CREST Syndrome PDF Print E-mail
Monday, 08 February 2010 15:48
Those with Limited Coetaneous Scleroderma often have all or some of the symptoms that some doctors call CREST, which can be characterized by the following:

Calcinosis Cutis:

Calcinosis cutis is the term used to describe a group of disorders in which calcium deposits form within connective tissues. It may be focal or widespread, symptomatic or asymptomatic, and when the deposits break through the skin, painful ulcers can result.

Raynaud's Phenomenon:
Raynaud's phenomenon, named after French physician Maurice Raynaud, is characterized by episodic attacks called vasospastic attacks, in which the blood vessels in the digits (fingers and toes) constrict (narrow), usually in response to cold temperatures and/or emotional stress. When this condition occurs on its own, it is called primary Raynaud's phenomenon. When it occurs with another condition such as Scleroderma or Lupus, it is called secondary Raynaud's phenomenon. Occasionally other extremities are also affected.

Esophageal Dysfunction:
Esophageal dysfunction involves the regular contractions occurring in the esophagus or food pipe, which propels the food down towards the stomach. When contractions in the esophagus become irregular, unsynchronized or absent, the patient is said to have esophageal dysfunction. Primary esophageal dysmotility refers to the presence of dysfunction occurring by itself. Secondary esophageal dysfunction refers to esophageal dysfunction occurring as a manifestation of other diseases. In the upper and lower oesophagus, the result can be swallowing difficulties. In the lower oesophagus, the result can be chronic heartburn or inflammation.

Sclerodactyly:
Sclerodactyly is the localized thickening and tightness of the skin of the fingers or toes. It is commonly associated with atrophy of the underlying soft tissues resulting from deposits of excess collagen. The condition makes it harder to bend or straighten the fingers. The skin may also appear shiny and darkened, with hair loss.

Telangiectasia:
Telangiectasia refers to a visibly dilated blood vessels on the skin or mucosal surface, and may be characterized by small red spots appear on the hands and face. Although not painful, these red spots can create cosmetic problems.
People with Limited Coetaneous Scleroderma often have all or some of the symptoms that some doctors call CREST, which can be characterized by the following:

Calcinosis cutis:
Calcinosis cutis is the term used to describe a group of disorders in which calcium deposits form in the skin, through the deposition of hydroxyapatite crystals within cutaneous tissues. It may be focal or widespread, symptomatic or asymptomatic, and when the deposits break through the skin, painful ulcers can result.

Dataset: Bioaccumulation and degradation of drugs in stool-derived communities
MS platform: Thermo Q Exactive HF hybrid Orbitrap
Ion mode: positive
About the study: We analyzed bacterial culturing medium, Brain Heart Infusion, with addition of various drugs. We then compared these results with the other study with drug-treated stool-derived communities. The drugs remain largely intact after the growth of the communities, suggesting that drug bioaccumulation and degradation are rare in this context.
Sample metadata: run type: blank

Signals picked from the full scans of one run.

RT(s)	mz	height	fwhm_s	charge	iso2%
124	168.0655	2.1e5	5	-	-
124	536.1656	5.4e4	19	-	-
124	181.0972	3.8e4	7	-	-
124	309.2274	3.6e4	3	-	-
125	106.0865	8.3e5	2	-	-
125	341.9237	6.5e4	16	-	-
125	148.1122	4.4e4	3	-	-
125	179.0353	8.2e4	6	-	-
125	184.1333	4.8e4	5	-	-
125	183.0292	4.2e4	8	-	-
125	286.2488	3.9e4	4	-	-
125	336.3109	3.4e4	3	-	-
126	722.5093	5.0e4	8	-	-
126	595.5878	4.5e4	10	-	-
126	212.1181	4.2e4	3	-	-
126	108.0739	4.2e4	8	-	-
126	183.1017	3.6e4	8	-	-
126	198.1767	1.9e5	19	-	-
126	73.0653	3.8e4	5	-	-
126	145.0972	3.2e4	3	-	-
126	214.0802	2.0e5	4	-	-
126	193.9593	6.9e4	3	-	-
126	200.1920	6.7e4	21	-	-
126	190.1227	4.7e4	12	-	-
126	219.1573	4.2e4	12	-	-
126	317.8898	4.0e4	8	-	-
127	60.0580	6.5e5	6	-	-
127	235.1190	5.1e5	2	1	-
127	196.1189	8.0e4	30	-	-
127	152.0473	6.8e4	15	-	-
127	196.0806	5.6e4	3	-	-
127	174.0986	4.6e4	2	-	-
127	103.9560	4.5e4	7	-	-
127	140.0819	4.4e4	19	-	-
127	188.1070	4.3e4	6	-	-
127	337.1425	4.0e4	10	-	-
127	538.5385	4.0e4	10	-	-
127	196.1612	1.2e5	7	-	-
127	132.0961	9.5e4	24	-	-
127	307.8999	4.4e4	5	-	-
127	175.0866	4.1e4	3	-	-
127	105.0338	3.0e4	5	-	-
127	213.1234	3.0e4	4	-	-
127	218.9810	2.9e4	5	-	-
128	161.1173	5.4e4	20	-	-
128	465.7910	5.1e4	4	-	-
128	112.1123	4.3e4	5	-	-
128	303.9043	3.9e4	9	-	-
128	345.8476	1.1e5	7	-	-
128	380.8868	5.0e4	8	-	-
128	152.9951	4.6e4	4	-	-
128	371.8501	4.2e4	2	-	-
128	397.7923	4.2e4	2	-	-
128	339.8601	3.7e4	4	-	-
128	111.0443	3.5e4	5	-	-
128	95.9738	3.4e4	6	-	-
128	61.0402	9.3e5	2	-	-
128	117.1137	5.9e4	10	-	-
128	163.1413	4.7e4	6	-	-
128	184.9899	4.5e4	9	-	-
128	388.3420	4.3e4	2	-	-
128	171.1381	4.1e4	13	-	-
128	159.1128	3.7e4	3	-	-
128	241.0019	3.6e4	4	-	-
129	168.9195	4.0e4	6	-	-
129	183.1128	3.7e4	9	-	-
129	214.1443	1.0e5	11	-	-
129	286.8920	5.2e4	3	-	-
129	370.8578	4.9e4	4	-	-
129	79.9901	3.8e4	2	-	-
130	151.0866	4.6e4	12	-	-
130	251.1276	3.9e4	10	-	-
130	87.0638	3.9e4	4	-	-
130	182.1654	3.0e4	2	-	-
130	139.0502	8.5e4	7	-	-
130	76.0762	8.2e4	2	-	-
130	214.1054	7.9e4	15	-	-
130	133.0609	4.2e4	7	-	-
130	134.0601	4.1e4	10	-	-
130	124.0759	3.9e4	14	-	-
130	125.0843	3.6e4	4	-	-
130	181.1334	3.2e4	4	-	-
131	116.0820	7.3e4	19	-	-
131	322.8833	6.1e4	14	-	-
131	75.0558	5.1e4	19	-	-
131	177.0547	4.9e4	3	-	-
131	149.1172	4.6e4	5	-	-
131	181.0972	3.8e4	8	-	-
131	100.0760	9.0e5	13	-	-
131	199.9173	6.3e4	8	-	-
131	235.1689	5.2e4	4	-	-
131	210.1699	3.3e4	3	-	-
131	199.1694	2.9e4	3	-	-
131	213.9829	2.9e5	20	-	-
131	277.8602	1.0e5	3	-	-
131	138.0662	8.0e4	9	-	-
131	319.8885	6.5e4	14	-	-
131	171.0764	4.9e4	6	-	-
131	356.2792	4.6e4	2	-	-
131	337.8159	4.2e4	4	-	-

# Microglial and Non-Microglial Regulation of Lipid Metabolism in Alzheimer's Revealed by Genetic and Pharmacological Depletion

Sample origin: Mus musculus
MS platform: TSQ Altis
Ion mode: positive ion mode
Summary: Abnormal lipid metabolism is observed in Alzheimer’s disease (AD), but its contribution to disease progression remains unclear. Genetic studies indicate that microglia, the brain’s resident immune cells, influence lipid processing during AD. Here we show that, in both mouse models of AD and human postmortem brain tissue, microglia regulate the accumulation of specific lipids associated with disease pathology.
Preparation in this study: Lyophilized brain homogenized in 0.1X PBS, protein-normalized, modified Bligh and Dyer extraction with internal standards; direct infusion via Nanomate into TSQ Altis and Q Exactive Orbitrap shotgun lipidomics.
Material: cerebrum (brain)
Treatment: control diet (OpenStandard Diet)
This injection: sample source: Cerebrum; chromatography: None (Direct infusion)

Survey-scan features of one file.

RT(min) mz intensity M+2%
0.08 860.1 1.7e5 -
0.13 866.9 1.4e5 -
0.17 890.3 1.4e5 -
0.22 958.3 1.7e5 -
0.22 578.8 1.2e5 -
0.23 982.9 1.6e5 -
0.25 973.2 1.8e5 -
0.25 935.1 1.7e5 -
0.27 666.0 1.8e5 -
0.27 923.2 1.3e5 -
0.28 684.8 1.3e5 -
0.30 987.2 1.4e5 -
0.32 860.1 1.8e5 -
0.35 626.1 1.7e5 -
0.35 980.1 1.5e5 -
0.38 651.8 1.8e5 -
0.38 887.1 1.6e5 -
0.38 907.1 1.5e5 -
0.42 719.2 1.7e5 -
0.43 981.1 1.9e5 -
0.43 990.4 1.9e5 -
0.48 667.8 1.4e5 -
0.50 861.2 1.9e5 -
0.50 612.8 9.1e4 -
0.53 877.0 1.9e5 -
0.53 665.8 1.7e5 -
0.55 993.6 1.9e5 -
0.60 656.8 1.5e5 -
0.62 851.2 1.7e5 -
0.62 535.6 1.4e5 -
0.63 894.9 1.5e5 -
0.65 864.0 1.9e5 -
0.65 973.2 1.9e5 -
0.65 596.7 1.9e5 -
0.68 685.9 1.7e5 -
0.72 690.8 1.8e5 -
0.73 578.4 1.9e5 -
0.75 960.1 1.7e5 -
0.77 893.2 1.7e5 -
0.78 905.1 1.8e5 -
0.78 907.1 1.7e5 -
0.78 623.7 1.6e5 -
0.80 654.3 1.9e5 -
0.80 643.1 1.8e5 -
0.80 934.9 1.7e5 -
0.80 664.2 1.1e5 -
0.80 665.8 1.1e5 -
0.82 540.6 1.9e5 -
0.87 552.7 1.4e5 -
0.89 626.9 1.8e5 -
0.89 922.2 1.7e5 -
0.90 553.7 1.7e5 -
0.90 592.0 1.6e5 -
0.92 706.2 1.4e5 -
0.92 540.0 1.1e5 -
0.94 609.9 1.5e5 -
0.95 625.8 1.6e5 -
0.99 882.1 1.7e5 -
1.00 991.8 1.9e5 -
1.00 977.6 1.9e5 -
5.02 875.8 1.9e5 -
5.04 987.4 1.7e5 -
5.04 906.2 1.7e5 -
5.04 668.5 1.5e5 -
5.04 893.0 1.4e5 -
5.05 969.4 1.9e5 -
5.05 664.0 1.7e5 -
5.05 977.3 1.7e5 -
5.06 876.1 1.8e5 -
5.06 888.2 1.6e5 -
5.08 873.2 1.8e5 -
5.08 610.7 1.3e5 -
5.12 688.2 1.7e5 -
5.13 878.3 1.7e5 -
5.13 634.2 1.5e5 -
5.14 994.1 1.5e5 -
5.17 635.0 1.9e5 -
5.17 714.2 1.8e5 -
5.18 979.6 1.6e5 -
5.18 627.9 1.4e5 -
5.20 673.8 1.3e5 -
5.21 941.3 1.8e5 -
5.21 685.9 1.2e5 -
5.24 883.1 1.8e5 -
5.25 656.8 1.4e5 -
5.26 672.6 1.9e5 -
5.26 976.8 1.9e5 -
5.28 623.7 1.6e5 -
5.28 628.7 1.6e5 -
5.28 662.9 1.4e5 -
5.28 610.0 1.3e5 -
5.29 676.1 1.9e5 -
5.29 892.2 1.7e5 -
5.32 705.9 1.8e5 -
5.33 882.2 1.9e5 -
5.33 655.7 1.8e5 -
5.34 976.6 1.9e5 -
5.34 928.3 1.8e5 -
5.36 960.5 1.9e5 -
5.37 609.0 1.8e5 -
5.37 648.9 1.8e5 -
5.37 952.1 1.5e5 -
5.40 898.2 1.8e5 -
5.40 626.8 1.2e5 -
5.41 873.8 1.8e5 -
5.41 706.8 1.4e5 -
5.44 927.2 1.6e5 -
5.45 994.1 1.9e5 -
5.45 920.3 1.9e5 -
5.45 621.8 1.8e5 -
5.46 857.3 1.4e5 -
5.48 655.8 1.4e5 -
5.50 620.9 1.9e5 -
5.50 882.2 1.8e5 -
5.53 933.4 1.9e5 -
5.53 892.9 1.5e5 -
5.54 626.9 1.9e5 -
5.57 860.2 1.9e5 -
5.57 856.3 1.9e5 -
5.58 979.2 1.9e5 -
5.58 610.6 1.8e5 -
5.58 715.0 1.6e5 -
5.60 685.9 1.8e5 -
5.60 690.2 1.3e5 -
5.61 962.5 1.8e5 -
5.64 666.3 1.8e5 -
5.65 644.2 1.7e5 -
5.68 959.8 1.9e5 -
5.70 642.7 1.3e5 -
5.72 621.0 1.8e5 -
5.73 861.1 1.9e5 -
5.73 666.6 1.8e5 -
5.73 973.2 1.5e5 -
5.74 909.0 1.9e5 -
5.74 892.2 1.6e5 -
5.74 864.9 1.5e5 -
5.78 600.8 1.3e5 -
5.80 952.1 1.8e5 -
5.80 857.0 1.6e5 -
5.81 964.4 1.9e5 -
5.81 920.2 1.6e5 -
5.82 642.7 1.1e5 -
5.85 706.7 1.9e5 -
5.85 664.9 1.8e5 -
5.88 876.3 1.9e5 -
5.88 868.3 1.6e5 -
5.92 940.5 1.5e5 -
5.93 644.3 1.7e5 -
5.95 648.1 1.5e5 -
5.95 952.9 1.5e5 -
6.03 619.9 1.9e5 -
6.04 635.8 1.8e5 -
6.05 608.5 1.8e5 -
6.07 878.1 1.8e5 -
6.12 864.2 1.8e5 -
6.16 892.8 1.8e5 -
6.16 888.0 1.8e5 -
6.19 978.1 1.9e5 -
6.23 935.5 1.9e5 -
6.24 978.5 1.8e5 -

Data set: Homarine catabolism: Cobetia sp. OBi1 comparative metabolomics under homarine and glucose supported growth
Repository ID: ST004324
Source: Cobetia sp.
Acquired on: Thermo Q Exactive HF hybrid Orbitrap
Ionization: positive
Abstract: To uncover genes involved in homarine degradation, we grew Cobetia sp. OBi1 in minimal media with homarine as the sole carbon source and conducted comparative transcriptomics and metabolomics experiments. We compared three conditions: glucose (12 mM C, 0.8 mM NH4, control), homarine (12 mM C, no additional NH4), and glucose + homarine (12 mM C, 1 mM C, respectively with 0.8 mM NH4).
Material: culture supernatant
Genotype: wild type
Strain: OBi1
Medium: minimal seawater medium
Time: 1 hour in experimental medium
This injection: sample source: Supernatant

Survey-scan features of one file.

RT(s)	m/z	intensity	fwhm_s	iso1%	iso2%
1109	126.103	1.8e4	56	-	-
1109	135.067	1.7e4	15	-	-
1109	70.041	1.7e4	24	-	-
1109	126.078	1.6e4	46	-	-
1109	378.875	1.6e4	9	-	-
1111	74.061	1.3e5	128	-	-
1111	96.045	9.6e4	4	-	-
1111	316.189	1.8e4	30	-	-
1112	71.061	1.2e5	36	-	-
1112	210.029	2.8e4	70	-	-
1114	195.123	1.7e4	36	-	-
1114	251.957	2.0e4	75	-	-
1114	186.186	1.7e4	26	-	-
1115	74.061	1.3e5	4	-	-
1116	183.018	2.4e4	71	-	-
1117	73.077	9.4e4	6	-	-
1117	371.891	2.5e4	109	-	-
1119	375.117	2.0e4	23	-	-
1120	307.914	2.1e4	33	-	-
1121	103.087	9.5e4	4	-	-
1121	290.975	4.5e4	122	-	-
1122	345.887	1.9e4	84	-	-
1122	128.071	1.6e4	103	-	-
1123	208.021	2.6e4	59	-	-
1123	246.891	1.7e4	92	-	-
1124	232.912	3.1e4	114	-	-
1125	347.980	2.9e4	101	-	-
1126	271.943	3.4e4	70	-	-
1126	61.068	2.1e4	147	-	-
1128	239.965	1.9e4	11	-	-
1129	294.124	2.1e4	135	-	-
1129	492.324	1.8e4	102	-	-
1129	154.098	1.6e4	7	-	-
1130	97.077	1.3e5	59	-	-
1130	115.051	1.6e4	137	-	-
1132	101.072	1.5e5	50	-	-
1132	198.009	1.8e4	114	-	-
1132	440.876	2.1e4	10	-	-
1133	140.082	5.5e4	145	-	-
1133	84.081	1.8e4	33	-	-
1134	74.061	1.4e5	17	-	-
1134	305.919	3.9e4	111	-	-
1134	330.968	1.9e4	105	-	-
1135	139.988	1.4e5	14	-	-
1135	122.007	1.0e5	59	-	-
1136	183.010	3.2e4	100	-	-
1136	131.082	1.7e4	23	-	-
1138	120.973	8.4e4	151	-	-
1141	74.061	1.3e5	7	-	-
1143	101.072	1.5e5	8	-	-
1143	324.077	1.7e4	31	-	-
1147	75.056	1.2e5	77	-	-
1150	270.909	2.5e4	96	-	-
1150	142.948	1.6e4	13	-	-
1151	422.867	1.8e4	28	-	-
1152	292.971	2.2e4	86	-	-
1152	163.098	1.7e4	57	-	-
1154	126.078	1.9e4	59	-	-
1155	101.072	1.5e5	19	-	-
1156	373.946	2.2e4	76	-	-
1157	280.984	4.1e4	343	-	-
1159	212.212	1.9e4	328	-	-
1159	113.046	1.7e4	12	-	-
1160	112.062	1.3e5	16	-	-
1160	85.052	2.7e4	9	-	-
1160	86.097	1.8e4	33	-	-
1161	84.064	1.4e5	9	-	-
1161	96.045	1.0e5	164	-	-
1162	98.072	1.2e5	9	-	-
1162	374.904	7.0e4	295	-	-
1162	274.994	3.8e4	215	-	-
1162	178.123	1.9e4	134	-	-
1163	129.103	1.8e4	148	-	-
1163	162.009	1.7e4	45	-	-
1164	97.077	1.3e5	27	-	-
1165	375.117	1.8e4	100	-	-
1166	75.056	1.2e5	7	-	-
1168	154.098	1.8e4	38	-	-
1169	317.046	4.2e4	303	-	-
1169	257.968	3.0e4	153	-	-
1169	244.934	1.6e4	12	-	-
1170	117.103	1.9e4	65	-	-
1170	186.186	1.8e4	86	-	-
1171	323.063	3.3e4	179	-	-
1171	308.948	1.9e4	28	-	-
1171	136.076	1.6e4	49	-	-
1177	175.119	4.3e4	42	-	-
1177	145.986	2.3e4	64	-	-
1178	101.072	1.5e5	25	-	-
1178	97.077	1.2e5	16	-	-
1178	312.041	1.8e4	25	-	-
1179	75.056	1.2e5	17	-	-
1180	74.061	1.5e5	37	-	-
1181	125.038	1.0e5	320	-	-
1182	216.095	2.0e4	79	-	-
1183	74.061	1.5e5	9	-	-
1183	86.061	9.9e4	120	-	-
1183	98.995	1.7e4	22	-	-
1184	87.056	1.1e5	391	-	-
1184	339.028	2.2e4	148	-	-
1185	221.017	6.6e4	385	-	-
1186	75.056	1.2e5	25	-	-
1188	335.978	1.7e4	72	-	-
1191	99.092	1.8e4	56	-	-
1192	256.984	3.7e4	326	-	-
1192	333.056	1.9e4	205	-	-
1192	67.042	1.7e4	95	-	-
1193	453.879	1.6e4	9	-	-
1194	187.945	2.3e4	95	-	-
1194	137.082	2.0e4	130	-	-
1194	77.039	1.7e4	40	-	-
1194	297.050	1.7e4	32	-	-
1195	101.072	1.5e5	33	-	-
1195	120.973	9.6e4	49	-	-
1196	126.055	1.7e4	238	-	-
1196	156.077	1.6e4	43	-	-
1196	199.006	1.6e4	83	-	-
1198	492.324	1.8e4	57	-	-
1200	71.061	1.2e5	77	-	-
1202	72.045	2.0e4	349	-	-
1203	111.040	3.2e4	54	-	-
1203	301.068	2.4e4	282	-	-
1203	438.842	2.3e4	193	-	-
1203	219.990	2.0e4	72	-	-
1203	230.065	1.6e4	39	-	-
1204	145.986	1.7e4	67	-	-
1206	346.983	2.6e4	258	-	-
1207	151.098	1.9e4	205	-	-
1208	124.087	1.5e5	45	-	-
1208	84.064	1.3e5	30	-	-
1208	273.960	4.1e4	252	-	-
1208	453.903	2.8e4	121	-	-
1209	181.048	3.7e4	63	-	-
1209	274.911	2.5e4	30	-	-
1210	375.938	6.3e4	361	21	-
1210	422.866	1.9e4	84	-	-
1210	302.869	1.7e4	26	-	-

An elevated calcium phosphate seen in secondary hypoparathyroidism can lead to nodules of metastatic calcinosis cutis, which tends to be subcutaneous and periarticular. This form is often accompanied by calcification of muscular arteries and subsequent ischemic necrosis. They are four forms of calcinosis cutis: metastatic, dystrophic, idiopathic, and intraepidermal calcified nodule calcinosis.

Raynaud's phenomenon:
Raynaud's phenomenon, named after French physician Maurice Raynaud, is characterized by episodic attacks called vasospastic attacks, in which the blood vessels in the digits (fingers and toes) constrict (narrow), usually in response to cold temperatures and/or emotional stress. When this condition occurs on its own, it is called primary Raynaud's phenomenon. When it occurs with another condition such as Scleroderma or Lupus, it is called secondary Raynaud's phenomenon. Occasionally other extremities are also affected.

Esophageal Dysmotility:
Esophageal dysmotility involves the regular contractions occurring in the esophagus or food pipe, which propels the food down towards the stomach. When contractions in the esophagus become irregular, unsynchronized or absent, the patient is said to have esophageal dysmotility. Primary esophageal dysmotility refers to the presence of dysmotility occurring by itself. Secondary esophageal dysmotility refers to esophageal dysmotility occurring as a manifestation of other diseases.

In the upper and lower oesophagus, the result can be swallowing difficulties. In the lower oesophagus, the result can be chronic heartburn or inflammation.

Sclerodactyly:
Sclerodactyly is the localized thickening and tightness of the skin of the fingers or toes. It is commonly associated with atrophy of the underlying soft tissues resulting from deposits of excess collagen. The condition makes it harder to bend or straighten the fingers. The skin may also appear shiny and darkened, with hair loss.

Telangiectasia:
Telangiectasia refers to a visibly dilated blood vessels on the skin or mucosal surface, and may be characterized by small red spots appear on the hands and face. Although not painful, these red spots can create cosmetic problems.Telagiectasias can be of several types as: Hereditary hemorrhagic telangiectasia, Ataxia - telangiectasia, Spider angioma, Cutis marmorata telangiectatica congenita, Bloom syndrome, Klippel-Trenaunay-Weber syndrome, Sturge-Weber disease, Xeroderma pigmentosa, Nevus flammeus such as port-wine stain.
 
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